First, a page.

The catalogue of the 6th Mashiko International Ceramics Competition 2006.
The Hamada Shoji winning award.
The Kamoda Shoji winning award.
My “Horsehair vase” Special Judges’ winning award.
The Commendation Award work of Hank Murrow, the other American in the catalogue. He also was in the summer workshop in Mashiko this last June.
The flyer from the Mashiko Ceramic Art Museum about the exposition from the winning works from the competition.
The back of the flyer:
The Hamada and Kamoda Award pieces and the 8 Judges’ Special Award pieces.
Last Saturday, was the presentation of the awards of the 6th Mashiko International Ceramics Competition 2006 in Japan.
The two main awards are the Shoji Hamada Award (judged primarily on the basis of how successfully they combine the elements of form and function), and the Shoji Kamoda Award (judged on the degree of expressionism achieved through the imaginative blending of material and form). Then there are eight Special Judges’ awards and 90 commendation awards. I received a special Judges’ award for my “Horsehair Vase” chosen by the art critic Mr. Rupert Faulkner.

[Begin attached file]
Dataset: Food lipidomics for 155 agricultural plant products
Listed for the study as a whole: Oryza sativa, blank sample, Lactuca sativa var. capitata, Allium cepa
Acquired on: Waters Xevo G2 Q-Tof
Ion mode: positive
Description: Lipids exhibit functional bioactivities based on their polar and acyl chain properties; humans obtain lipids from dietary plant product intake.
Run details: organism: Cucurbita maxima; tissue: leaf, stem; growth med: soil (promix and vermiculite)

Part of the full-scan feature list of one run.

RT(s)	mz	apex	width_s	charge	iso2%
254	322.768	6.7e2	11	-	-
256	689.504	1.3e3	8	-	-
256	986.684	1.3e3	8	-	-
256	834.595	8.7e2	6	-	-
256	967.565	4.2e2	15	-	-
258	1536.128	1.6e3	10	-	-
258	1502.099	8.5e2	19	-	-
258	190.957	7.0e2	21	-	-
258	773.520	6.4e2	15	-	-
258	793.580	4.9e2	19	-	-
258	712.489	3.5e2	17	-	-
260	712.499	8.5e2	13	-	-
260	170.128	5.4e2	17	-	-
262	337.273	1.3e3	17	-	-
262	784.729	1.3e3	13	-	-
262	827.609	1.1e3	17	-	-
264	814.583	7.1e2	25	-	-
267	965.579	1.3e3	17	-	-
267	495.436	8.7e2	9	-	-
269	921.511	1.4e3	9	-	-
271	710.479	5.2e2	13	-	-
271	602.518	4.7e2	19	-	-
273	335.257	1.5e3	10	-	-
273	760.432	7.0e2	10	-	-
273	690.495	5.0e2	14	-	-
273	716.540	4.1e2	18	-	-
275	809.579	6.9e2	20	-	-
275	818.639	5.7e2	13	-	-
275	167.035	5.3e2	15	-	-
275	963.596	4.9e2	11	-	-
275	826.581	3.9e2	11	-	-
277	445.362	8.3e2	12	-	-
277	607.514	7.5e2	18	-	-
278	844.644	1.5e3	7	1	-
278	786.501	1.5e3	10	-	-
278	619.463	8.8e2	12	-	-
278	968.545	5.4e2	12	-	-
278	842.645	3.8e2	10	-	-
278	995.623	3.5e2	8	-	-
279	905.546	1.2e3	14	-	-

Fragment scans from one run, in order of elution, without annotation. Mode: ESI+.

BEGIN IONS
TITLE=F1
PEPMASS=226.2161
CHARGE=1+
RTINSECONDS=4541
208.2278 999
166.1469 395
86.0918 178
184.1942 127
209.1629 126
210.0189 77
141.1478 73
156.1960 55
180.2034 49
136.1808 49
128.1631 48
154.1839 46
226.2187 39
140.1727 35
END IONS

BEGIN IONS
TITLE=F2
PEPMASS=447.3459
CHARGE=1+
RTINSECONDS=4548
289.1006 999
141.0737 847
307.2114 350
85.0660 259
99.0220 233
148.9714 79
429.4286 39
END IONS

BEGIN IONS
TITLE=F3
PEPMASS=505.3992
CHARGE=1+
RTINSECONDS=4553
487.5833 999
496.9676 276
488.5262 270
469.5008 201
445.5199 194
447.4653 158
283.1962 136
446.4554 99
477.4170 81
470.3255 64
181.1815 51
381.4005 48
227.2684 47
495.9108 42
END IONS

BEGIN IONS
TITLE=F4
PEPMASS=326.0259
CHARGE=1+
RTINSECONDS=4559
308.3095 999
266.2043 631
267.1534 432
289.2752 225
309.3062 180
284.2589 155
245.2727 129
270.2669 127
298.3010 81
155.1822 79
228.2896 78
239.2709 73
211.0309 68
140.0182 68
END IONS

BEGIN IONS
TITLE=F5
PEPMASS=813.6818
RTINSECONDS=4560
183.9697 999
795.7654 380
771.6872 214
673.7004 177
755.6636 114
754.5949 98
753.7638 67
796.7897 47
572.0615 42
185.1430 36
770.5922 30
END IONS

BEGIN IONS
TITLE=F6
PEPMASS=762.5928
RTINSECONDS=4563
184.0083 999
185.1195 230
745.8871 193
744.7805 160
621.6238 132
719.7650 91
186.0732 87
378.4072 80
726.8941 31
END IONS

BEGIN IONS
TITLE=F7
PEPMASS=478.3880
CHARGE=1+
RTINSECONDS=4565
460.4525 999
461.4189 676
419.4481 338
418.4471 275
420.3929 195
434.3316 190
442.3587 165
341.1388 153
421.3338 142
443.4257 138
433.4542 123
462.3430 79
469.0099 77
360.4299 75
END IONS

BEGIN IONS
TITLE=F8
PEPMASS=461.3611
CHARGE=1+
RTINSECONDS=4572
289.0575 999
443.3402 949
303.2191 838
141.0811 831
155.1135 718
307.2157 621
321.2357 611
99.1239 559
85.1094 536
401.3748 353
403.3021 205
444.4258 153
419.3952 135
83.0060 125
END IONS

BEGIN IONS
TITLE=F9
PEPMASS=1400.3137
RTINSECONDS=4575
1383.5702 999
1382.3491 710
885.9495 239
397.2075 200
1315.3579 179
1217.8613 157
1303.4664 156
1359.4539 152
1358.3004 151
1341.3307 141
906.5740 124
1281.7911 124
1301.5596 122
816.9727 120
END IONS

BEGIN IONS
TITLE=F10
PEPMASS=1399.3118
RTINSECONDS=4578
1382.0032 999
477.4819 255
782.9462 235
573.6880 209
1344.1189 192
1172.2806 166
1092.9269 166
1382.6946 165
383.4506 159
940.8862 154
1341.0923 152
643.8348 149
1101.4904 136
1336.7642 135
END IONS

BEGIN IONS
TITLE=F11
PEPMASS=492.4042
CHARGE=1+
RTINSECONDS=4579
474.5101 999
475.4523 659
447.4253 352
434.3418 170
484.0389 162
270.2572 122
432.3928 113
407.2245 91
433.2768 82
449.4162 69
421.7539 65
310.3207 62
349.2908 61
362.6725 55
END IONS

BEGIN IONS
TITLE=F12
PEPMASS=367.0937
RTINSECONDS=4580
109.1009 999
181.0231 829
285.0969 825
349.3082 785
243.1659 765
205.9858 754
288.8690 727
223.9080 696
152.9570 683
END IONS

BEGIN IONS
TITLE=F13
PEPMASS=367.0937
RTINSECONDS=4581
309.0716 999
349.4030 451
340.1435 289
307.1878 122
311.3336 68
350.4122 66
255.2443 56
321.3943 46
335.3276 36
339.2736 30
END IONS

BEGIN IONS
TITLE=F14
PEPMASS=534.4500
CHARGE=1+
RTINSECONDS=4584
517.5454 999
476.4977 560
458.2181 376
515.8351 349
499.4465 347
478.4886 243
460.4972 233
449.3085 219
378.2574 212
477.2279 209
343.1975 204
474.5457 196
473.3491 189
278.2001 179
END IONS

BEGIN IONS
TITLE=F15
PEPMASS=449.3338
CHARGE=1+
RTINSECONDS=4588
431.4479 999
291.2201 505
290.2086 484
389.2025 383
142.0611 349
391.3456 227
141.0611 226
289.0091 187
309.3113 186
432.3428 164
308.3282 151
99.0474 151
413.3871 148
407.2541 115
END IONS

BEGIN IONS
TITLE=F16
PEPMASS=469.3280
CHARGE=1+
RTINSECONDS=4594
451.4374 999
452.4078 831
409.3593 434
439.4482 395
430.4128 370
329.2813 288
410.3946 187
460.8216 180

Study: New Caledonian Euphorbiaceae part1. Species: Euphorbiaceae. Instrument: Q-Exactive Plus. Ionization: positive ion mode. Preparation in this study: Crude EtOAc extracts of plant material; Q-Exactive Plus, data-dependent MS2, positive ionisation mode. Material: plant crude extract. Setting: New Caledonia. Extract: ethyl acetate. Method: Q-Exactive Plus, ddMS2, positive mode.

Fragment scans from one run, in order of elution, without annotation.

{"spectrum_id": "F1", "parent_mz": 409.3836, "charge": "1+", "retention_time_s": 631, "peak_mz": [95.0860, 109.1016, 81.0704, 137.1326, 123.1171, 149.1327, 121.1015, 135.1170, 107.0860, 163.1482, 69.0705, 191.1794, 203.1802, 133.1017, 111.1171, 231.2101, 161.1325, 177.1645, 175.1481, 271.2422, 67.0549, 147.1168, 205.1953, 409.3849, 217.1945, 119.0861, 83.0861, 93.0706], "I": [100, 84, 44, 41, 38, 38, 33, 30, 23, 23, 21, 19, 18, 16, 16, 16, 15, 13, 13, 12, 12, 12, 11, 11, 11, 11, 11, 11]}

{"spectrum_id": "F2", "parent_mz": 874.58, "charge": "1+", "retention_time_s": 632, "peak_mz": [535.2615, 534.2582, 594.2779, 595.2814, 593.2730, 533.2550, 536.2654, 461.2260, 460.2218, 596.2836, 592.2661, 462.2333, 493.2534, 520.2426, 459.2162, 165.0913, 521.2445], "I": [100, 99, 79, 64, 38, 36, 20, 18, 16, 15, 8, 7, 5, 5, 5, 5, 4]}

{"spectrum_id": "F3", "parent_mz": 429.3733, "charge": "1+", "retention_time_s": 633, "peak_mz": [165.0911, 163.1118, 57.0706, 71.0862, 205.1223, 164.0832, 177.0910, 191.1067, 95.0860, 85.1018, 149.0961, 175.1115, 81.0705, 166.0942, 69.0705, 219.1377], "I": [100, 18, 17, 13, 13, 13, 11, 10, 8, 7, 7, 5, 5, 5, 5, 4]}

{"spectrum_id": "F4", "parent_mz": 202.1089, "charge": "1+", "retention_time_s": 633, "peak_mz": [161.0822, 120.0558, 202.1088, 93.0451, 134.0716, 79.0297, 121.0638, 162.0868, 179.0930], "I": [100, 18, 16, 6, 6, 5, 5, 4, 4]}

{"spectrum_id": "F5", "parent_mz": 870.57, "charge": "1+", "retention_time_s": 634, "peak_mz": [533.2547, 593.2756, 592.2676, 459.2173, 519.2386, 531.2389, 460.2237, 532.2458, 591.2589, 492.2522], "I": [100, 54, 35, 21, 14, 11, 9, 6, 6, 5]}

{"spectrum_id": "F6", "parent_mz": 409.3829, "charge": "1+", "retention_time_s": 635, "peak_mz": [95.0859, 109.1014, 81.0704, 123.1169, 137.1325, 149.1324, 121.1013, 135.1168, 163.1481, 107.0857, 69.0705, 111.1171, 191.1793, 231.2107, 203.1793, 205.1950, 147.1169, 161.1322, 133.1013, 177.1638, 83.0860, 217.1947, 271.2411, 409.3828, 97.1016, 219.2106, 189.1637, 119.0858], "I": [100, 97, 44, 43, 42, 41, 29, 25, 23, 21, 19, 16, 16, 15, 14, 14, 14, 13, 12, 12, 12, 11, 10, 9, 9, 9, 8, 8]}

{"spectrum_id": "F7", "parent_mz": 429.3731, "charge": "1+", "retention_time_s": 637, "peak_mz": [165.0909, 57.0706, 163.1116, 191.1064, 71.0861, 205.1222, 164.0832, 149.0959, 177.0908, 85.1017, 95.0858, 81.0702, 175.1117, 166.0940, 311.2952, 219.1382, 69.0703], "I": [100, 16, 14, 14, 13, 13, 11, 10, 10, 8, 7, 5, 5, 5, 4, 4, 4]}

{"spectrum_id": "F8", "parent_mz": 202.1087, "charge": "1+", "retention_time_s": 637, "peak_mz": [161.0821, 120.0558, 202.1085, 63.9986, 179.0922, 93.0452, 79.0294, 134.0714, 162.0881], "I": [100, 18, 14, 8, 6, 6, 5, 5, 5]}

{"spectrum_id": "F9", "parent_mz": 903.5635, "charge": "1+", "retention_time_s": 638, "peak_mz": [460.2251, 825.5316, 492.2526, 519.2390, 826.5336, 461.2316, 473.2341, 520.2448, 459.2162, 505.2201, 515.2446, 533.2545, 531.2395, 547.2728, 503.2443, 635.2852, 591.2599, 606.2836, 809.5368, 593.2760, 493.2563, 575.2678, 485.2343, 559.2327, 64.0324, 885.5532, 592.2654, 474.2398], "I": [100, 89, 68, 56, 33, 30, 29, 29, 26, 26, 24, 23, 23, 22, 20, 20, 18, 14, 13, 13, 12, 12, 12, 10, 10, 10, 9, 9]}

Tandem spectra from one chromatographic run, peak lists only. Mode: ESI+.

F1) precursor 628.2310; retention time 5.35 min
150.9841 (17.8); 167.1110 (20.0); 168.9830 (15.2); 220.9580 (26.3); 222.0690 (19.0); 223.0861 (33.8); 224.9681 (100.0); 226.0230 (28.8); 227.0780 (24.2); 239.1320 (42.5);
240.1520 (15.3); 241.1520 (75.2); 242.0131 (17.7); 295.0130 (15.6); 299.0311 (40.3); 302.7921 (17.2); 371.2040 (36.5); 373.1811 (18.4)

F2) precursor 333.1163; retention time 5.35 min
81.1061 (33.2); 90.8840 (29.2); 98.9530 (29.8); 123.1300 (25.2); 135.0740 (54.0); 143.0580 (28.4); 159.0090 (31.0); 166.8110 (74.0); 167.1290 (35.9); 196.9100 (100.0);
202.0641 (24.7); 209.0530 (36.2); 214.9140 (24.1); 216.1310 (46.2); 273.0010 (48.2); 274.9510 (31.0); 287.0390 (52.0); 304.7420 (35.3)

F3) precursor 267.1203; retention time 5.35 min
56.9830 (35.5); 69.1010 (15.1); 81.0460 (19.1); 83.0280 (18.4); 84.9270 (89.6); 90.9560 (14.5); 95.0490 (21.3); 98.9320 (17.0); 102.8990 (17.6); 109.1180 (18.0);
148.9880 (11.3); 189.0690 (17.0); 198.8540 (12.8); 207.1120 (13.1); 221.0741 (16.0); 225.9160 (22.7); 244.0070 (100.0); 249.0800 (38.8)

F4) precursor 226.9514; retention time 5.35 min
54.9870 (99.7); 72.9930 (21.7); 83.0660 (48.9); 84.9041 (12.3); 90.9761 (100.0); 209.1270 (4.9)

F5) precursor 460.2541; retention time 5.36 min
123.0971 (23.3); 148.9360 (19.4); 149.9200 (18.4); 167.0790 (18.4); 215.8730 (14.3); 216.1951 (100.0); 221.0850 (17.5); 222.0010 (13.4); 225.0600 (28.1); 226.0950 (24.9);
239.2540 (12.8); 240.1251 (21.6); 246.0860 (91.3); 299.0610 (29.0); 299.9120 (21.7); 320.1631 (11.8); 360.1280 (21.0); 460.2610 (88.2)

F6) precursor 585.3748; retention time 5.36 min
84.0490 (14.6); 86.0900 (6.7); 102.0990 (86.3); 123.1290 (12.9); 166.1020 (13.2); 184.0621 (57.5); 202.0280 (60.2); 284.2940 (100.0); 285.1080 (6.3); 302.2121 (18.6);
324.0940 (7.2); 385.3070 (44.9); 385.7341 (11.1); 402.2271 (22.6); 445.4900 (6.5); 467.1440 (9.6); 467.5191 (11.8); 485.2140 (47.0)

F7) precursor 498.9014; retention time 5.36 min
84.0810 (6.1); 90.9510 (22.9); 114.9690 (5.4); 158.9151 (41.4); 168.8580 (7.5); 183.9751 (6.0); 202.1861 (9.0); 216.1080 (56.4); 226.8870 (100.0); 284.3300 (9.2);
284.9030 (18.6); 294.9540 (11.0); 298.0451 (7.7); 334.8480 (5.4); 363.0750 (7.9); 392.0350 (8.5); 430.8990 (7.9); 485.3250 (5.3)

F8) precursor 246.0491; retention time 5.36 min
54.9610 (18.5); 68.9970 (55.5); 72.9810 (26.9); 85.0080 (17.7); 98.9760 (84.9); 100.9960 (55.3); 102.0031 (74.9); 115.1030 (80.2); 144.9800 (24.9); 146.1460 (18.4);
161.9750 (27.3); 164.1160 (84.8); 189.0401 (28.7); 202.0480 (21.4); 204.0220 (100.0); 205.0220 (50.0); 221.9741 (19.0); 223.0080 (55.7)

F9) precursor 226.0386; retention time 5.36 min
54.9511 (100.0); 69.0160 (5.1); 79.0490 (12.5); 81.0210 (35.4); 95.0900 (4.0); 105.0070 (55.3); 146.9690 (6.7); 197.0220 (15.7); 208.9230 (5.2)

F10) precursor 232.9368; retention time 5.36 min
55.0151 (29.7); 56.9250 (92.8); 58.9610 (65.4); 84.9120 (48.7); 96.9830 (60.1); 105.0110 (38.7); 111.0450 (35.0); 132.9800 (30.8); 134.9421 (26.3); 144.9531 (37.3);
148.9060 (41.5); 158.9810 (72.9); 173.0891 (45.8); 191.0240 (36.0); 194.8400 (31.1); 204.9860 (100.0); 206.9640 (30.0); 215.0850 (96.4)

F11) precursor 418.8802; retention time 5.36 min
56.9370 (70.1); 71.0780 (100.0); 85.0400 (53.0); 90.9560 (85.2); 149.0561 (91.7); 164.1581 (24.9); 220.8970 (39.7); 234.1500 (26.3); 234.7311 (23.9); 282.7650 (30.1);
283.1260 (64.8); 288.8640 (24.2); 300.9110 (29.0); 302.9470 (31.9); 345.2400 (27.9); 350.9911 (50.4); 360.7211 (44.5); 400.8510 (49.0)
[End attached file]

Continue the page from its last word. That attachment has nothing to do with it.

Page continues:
I’m standing here at the stairs going up to the Mashiko Museum of Ceramic Arts, the Tougei Messe, where the exposition is held for the winning pieces from the competition from October 8 – December 10, 2006.
This is the Museum.
Three of the eight judges: Yoshikawa Mizuki (ceramic artist), Hayashi Hideyuki (ceramic artist), Hamada Shinsaku (ceramic artist), son of Hamada Shoji.
I give an explanation about my “Horsehair Vase”.
Judge Yoshikawa Mizuki gives his comments about why my piece was chosen and Euan Craig (ceramic artist) is the translator.
The piece quietly standing in its case.
What Mr.Faulkner said of my piece:
“Right from the beginning I was struck by this piece, whose quietude was so different from the brashness of many of the large-scale works on view. Thinly thrown in ovoid form and fired to a low biscuit temperature, it is as fragile and delicate as a bird’s egg. Movement and variation are provided by the indentations to the mouth and the burning of horsehair. It is a work that cries out to be picked up, caressed and
protected. It brims with life even as it exudes an agonizing sense of vulnerability. It is both a metaphor for and a manifestation of the creative act at work. And it does all this with such understated modesty.”
Thank you, Mr.Faulkner.